@ACuriousMind Hmm, are the dirac deltas a basis of the space of tempered distributions in some sense?
 
2:25 PM
From that answer: a countable set can span a vector space of uncountable dimension. wow!
 
what are some of the holes in the standard model?
 
@ACuriousMind but Shankar never talked about these ::feeling betrayed::
 
@Mostafaııııııııııııııııııııııı That's wrong.
 
@0celóñe7 that quote? (from ACM's answer)
 
Anonymous
@Mostafaııııııııııııııııııııııı I guess it should be a "countably infinite set" rather than any "countable set" ? (Pardon me if I'm saying something silly)
 
2:28 PM
@ACuriousMind Uh, did you really say that $L^2(\Bbb R)$ has uncountable dimension?
 
@Blue yes he means a countably infinite set
 
Anonymous
@Mostafaııııııııııııııııııııııı Yeah. Thanks
 
It's just that span means something different in infinite dimensional vector spaces.
 
Yeah, ACM is mixing terminologies.
He is using dimension in the Hamel sense but span in the Hilbert sense.
 
2:30 PM
I think ACM is aware of these. He's just saying it's uncountable dimensional if we take span in the Hamel sense, but countable dimensional if we take span in the Hilbert sense.
 
I have a possibly silly question about Feynman diagrams if anyone can help ...
 
"a countable set can span a vector space of uncountable dimension" is just a slogan for that. He's writing an answer for physics.SE, not math.SE, after all.
 
Anonymous
Wow. This is the first time I'm seeing JR asking a doubt. :P :)
 
Yes, ACM is aware of these, but I think that most doubts in physics are because of poorly explained math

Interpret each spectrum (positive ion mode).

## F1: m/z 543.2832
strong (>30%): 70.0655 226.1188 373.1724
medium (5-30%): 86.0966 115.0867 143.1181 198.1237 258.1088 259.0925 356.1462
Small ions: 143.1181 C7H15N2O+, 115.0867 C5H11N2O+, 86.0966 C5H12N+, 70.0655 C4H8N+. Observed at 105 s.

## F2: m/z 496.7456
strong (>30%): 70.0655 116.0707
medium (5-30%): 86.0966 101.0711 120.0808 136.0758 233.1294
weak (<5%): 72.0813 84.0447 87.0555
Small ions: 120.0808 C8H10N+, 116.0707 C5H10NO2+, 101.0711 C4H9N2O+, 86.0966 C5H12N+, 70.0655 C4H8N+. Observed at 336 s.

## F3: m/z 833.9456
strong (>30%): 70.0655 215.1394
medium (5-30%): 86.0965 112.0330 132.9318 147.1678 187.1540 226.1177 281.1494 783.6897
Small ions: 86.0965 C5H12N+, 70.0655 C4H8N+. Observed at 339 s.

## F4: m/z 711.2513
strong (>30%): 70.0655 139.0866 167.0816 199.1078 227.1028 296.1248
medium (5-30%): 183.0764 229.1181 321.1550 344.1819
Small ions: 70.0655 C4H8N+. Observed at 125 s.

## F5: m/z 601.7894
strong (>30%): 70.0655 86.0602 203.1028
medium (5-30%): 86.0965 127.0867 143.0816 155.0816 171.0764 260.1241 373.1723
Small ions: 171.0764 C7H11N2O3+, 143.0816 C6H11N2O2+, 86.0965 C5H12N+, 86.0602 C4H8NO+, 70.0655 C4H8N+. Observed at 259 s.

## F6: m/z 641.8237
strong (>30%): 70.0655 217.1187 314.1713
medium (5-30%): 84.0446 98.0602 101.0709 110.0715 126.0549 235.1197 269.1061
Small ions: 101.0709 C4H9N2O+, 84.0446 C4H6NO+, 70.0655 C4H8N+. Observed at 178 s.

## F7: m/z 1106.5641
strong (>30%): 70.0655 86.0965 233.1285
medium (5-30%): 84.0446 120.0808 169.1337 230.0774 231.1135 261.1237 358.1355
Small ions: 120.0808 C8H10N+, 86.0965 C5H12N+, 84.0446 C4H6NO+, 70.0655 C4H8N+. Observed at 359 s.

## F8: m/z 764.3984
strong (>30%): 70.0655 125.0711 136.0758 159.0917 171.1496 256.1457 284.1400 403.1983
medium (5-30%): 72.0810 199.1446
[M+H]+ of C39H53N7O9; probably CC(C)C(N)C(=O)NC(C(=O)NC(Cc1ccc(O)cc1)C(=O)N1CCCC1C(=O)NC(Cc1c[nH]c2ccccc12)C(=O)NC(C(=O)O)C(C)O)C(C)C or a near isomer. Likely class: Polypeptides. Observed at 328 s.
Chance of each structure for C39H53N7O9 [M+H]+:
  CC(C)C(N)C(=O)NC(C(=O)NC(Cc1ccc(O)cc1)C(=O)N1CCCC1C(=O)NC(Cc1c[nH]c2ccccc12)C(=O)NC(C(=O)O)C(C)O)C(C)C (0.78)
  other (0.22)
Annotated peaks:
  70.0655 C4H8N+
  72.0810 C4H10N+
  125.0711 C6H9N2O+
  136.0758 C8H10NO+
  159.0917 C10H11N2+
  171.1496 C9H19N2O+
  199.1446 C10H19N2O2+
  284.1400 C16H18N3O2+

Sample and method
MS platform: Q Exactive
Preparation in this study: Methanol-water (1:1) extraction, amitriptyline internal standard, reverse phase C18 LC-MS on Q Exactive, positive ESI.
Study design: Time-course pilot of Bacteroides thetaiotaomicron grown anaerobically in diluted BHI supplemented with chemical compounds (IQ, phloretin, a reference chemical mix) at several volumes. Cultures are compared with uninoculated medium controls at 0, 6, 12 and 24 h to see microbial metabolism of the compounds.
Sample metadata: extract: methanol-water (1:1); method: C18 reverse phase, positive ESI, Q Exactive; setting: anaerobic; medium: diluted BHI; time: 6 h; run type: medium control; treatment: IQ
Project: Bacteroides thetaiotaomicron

If you take a diagram representing Compton scattering then you have a photon and electron coming in and a photon and an electron going out. If you rotate the diagram 90º, i.e. swap the time and spaces axes, then you have another diagram with an electron and poitron coming in and two photons going out.
 
2:33 PM
annihilation
 
So the second diagram looks like pair annihilation to two photons.
Is it a general rule that if you rotate a Feynman diagram 90º then you'll get another diagram that represents something physical?
Presumably this applies to diagrams with any number of vertices since we're only considering what comes in from infinity and what goes out to infinity.
 
what the heck is a free module
 
"In theoretical physics, Feynman diagrams are pictorial representations of the mathematical expressions describing the behavior of subatomic particles."
nevermind
 
@0celóñe7 But why doesn't Shankar mention this??
WHY
 
Anonymous
2:40 PM
"You can rotate an vertex into eight different orientations, each describing a completely different physical process. Included are electron-positron creations and annihilations, which contain the essence of Einstein's mass-energy relation ." Interesting. Got to read about this
 
@0celóñe7 I expressly said "as a vector space over $\mathbb{C}$", in which case the claim is true.
 
@Mostafaııııııııııııııııııııııı because the math is too hard
 
@Mostafaııııııııııııııııııııııı It's not Shankar's fault. Almost no physicist discusses these issue unless they come up - otherwise everyone just pretends one is doing linear algebra. Not saying that's the optimal state of things, but that's how it is
 
@Mostafa loool
 
2:41 PM
@BernardoMeurer look ^
 
@Blue hmm, thanks. That implies that rotating a Feynman diagram does always produce something sensible, though it doesn't actually say so explicitly.
 
@Mostafaııııııııııııııııııııııı there are much better uses for physics books
such as keeping fans away from carpeting